Common Good revisited: still under-performing?


The nine Common Good funds in the Scottish Borders received only £69,000 from a combined investment portfolio of £2.7 million in 2016/17 while the common land and property in a former Scottish burgh just a few miles away  recorded a £600,000 return for its trustees.

The £69,000 figure represents a 2.5% investment 'dividend for Scottish Borders Council, administrators of the funds in a year when the council's own pension fund achieved a 21.5% return

Serious concerns were voiced four years ago over the alleged poor management of the Borders funds with a dismal financial performance and a failure to fully exploit the valuable assets granted to local burgesses and freemen by various charters of the Scottish kings over 500 years ago.

While the Common Good lands and properties in Duns, Galashiels, Hawick, Jedburgh, Kelso, Lauder, Peebles and Selkirk appeared to be in the doldrums in 2013, the single fund managed by the Berwick-on-Tweed Freemen Trustees was chalking up impressive financial achievements.

At that time SBC announced that the £2 million cash balance in their funds was to be transferred to a “private firm of global fund managers.”

Berwick, one of the four original Scottish burghs founded in 1125, received its common from the monarch in 1491, around the same time as several of the other towns in the Scottish Borders.

The trustees at Berwick have 2,550 acres of land under their control with a value of £6.508 million, according to the charity's latest available accounts (2015/16). The fund generated more than £600,000 from investments and was able to devote more than £500,000 to "charitable activities".

A new set of accounts covering 2016/17 for the now nine Borders Common Good funds - Innerleithen has been added to the list since 2013 - allows a modern day comparison to be made with Berwick-on-Tweed.

Between them the funds, amalgamated into a single charitable trust several years ago by SBC, have land holdings in excess of 5,000 acres including three Selkirk farms extending to 1,300 acres, 800 acres of farmland at Hawick and a 1,700 acre common at Lauder.

Total income from investments in the last financial year added up to £69,000 made up of £66,000 from the £2.7 million investment portfolio in the Newton Real Return Fund plus £3,000 in bank interest from the "Scottish Borders Council loans fund".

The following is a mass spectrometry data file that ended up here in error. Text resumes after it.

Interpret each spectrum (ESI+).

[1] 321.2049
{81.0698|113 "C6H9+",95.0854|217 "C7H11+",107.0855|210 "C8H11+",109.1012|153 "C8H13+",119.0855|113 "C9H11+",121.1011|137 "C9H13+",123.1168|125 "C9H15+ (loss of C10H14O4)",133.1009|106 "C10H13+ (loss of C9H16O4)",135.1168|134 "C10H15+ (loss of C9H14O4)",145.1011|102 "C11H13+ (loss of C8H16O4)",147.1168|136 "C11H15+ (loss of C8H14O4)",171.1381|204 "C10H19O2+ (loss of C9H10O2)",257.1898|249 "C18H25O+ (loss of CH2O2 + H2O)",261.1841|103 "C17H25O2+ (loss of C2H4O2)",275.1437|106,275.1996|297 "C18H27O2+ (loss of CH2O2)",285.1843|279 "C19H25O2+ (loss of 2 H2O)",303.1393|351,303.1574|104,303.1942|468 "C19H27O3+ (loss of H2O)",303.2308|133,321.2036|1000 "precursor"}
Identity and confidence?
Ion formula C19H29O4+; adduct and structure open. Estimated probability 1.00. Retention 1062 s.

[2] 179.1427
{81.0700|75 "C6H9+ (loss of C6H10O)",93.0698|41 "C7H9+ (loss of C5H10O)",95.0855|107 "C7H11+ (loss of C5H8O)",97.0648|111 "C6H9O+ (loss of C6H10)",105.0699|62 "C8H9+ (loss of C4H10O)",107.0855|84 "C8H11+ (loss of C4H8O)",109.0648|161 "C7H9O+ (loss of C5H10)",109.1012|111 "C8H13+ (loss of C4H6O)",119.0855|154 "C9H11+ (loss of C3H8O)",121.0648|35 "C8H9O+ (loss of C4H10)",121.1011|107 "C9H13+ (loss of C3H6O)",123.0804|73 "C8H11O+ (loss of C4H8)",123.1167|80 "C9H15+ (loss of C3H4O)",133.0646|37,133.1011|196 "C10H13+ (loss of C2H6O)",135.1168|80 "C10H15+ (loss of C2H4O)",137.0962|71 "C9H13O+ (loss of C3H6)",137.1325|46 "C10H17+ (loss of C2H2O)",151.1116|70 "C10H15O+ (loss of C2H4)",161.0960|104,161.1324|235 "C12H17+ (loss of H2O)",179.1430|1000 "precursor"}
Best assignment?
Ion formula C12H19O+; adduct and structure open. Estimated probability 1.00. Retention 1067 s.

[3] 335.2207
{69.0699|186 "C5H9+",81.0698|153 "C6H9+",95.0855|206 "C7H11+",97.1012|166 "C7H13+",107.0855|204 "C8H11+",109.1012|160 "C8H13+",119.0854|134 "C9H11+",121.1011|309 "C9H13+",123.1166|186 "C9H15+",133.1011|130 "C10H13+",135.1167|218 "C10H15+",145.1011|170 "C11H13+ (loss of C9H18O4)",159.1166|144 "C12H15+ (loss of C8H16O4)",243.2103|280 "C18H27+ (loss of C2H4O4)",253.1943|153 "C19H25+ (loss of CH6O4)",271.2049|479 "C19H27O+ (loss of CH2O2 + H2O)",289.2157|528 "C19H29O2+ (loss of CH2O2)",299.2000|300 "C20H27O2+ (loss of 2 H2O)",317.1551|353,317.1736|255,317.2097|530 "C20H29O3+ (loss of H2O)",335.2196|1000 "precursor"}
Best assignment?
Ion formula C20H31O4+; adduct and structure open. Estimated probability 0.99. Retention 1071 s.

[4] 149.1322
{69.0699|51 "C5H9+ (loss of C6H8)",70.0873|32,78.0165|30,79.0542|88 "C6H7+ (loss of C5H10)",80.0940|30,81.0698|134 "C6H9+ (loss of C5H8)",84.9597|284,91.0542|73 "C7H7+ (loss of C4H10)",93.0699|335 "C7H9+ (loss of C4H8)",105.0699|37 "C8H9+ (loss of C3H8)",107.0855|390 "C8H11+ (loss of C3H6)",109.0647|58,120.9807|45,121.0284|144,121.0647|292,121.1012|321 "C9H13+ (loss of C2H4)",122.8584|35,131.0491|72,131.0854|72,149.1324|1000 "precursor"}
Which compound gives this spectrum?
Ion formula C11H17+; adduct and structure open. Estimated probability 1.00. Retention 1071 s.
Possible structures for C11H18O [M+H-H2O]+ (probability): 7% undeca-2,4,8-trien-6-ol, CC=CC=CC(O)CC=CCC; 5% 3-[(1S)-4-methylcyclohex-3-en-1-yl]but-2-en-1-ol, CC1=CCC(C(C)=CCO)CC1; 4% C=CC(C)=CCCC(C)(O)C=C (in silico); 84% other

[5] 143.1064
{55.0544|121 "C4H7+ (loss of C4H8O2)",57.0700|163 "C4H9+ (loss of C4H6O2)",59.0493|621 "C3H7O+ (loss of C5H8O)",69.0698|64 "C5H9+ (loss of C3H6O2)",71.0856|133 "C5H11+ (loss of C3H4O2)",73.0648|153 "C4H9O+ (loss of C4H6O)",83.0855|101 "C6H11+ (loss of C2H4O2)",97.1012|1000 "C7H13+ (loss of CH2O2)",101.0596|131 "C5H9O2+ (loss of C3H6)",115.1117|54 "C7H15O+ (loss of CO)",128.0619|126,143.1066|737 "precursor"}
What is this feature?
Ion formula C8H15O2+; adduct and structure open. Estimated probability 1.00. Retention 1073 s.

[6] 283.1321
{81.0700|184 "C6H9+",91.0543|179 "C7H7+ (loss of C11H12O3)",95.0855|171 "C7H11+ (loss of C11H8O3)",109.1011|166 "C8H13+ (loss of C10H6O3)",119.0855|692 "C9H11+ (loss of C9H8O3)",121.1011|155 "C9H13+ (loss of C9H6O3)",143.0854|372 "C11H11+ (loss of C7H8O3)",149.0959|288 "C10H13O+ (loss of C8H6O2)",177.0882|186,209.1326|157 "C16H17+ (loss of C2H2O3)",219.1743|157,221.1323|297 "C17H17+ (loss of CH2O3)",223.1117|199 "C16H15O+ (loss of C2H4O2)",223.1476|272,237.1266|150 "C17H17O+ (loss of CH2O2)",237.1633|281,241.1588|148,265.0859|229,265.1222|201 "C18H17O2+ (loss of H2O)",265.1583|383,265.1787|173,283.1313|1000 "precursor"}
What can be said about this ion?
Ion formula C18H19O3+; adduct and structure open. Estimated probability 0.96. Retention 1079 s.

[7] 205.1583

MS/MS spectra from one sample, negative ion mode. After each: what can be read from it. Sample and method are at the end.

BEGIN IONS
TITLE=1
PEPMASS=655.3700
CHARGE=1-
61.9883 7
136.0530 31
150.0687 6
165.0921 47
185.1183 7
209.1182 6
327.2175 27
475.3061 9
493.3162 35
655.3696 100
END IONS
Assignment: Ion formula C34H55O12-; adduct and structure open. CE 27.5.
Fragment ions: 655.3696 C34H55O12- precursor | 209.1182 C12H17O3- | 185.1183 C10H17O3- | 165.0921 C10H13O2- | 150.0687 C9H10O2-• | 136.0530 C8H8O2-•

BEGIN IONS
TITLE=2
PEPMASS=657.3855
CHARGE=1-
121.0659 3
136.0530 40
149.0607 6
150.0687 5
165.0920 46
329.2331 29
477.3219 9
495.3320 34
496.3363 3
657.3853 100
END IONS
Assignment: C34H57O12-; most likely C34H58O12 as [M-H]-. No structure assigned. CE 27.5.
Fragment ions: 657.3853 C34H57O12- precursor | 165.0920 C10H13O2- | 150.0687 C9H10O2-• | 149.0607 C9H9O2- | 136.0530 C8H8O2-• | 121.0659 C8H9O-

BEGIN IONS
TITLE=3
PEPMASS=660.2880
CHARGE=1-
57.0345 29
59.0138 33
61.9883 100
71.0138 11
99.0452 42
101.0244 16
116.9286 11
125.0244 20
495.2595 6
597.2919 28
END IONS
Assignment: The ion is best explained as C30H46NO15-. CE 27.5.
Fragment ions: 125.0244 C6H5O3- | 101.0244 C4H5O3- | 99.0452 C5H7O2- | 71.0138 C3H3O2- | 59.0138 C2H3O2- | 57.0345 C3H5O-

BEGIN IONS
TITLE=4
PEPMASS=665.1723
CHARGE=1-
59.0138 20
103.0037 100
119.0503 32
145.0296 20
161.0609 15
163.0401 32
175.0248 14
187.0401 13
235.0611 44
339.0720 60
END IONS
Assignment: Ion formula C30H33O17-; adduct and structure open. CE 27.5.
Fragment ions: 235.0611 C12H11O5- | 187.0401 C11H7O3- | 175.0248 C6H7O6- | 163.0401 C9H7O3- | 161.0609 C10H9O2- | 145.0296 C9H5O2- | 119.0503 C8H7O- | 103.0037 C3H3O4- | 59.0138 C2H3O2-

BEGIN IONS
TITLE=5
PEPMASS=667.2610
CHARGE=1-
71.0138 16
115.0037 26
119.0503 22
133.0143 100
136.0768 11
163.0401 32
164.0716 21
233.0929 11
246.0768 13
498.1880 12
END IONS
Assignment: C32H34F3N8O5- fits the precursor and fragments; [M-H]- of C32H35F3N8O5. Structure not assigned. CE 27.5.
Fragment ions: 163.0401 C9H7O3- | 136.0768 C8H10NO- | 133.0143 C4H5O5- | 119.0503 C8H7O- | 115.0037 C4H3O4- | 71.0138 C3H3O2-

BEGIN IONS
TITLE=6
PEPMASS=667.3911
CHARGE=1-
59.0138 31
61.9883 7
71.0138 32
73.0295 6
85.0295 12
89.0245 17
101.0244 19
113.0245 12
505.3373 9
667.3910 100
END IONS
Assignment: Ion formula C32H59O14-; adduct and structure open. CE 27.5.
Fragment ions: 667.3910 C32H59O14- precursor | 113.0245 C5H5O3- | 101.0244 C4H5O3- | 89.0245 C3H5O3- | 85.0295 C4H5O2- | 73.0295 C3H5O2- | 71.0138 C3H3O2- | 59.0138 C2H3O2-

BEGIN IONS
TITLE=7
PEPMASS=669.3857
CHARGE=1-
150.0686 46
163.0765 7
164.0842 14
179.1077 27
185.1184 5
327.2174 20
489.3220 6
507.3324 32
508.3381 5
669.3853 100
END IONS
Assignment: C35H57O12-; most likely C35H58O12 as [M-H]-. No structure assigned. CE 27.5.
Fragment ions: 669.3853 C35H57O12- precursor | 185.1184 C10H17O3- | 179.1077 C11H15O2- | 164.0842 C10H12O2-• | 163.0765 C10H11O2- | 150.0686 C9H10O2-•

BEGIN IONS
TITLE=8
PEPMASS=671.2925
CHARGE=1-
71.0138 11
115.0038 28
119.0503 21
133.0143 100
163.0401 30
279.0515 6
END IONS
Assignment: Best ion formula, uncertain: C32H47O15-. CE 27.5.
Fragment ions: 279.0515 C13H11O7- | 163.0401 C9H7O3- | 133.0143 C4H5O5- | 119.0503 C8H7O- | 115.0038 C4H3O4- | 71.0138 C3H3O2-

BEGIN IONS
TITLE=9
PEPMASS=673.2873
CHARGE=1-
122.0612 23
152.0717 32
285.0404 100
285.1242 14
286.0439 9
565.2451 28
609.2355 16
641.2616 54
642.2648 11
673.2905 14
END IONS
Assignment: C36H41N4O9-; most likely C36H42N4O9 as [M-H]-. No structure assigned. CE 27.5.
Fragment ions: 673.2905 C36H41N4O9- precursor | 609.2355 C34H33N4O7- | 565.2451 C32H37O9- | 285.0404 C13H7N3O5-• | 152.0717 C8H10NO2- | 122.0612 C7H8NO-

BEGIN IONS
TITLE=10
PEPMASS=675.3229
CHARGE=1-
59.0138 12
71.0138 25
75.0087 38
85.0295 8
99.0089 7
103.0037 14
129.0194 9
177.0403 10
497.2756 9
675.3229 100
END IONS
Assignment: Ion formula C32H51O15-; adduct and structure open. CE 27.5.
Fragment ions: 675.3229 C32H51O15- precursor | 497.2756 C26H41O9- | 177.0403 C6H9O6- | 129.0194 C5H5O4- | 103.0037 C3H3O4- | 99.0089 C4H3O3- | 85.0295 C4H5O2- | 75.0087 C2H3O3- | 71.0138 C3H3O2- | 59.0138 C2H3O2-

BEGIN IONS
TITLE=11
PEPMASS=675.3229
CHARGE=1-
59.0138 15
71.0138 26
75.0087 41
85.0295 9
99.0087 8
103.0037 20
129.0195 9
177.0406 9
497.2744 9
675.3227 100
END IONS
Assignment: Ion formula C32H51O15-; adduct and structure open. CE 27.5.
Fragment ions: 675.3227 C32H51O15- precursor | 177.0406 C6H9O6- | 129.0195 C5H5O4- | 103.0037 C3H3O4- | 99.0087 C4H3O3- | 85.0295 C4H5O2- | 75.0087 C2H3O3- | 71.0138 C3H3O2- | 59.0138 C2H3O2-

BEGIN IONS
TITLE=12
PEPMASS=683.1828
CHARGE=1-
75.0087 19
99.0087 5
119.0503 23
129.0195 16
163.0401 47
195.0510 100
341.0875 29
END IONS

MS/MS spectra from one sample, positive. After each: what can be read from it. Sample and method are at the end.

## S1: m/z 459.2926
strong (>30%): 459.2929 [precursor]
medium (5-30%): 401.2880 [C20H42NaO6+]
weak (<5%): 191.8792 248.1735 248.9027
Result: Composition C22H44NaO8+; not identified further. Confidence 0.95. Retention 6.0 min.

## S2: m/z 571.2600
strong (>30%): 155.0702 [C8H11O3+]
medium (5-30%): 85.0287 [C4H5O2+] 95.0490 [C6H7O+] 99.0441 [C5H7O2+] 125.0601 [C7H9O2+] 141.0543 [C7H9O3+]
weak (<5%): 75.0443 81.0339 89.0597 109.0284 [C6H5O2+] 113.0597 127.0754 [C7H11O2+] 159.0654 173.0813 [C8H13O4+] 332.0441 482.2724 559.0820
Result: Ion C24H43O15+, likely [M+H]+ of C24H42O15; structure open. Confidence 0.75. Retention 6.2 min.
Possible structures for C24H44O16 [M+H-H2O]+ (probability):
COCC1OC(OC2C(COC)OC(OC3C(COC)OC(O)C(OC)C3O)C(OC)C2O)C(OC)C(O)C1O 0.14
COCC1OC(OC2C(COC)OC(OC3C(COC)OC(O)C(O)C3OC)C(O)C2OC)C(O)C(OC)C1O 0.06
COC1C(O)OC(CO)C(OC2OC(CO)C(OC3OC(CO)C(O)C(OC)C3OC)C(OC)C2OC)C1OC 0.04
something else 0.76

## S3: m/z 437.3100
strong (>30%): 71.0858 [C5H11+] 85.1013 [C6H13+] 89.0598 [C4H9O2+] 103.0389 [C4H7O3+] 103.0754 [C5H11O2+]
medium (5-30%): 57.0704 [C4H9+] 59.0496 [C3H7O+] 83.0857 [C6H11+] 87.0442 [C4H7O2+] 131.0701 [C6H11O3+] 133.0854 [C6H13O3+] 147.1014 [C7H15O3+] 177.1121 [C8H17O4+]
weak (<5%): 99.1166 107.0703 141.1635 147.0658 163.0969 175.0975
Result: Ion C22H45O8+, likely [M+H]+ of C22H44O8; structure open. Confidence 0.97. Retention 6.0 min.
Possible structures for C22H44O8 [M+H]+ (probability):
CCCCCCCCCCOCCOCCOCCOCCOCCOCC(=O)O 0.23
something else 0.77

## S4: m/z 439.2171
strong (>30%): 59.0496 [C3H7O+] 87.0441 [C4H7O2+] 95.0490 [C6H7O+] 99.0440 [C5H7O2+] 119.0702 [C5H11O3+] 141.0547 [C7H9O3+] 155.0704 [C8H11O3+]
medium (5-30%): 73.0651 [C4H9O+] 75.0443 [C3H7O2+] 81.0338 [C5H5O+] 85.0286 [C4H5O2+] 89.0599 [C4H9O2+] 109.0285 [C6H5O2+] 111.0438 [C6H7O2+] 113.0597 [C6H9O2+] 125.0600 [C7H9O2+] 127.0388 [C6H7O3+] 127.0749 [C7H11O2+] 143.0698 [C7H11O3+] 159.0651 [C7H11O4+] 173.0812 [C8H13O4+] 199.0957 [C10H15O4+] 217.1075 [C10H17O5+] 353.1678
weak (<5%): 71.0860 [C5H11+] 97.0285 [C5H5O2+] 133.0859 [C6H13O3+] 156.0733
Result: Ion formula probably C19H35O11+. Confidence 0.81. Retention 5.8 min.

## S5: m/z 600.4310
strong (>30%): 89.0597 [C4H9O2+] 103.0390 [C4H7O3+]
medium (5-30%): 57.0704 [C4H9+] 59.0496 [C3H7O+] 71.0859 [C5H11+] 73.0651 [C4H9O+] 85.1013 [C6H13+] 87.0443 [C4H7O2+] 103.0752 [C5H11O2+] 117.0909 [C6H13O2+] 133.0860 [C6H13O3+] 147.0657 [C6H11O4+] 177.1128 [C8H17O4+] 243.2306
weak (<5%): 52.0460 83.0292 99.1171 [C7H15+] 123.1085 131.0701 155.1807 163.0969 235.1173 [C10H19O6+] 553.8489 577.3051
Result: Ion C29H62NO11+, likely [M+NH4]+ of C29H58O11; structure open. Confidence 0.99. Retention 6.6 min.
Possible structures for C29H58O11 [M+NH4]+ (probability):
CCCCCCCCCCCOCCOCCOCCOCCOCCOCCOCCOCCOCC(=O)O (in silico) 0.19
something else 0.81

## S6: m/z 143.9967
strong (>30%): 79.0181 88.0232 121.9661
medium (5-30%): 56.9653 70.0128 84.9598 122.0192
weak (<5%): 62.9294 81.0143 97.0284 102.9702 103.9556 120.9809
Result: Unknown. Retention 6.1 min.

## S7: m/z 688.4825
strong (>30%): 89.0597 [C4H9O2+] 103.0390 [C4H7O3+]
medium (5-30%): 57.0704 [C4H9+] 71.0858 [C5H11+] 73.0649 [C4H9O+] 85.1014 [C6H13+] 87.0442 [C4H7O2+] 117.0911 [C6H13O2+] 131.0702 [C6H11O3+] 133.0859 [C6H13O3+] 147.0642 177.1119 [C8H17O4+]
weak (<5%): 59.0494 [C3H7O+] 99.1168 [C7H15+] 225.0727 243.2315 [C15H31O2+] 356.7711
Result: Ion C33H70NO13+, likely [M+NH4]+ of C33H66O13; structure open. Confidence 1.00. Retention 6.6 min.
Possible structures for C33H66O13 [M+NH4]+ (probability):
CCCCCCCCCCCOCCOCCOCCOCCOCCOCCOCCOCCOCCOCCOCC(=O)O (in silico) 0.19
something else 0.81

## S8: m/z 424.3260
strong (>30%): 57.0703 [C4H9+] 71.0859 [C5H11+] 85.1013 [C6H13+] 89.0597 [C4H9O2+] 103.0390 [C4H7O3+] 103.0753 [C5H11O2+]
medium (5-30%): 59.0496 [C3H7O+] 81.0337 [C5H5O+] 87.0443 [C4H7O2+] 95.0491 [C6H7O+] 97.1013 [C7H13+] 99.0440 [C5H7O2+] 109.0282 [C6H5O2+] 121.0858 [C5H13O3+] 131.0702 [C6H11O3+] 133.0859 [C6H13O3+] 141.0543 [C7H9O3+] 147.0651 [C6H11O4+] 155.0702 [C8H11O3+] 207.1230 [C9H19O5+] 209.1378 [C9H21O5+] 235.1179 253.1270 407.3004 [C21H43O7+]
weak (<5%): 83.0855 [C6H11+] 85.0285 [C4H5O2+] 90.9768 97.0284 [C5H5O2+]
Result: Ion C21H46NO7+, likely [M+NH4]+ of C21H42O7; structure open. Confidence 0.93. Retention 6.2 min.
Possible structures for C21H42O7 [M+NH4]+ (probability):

The council charged  £48,000 for 'governance costs' incurred in administering the trust - the same figure was levied in the previous fiscal year - and Common Good donations to worthy causes totalled £171,00 (£89,000 in 2015/16).

When the various deductions were made from the funds net income last year was a decidedly unimpressive MINUS £139,000 compared to PLUS £433,000 the year before. The bottom line was a reduction of £149,000 in the net movement in funds against an additional £503,000 for 2015/16.

Total funds carried forward fell from £13.895 million to £13.746 million.

Meanwhile over in Berwick-on-Tweed a seemingly highly efficient regime saw total funds carried forward increase from £21.687 million to £22.024 million. In March 2011 the Berwick fund stood at £17.9 million, so there has been considerable value added since then.

In a section headed Plans for the Future, the report carrying the Borders accounts declares:" The Common Good Funds will continue to maintain their heritable assets and will look to maximise their income from any of these assets which are let commercially. Where assets are used by third parties towards the Common Good of the Burgh then rental levels may reflect this aspect of the tenants’ activity."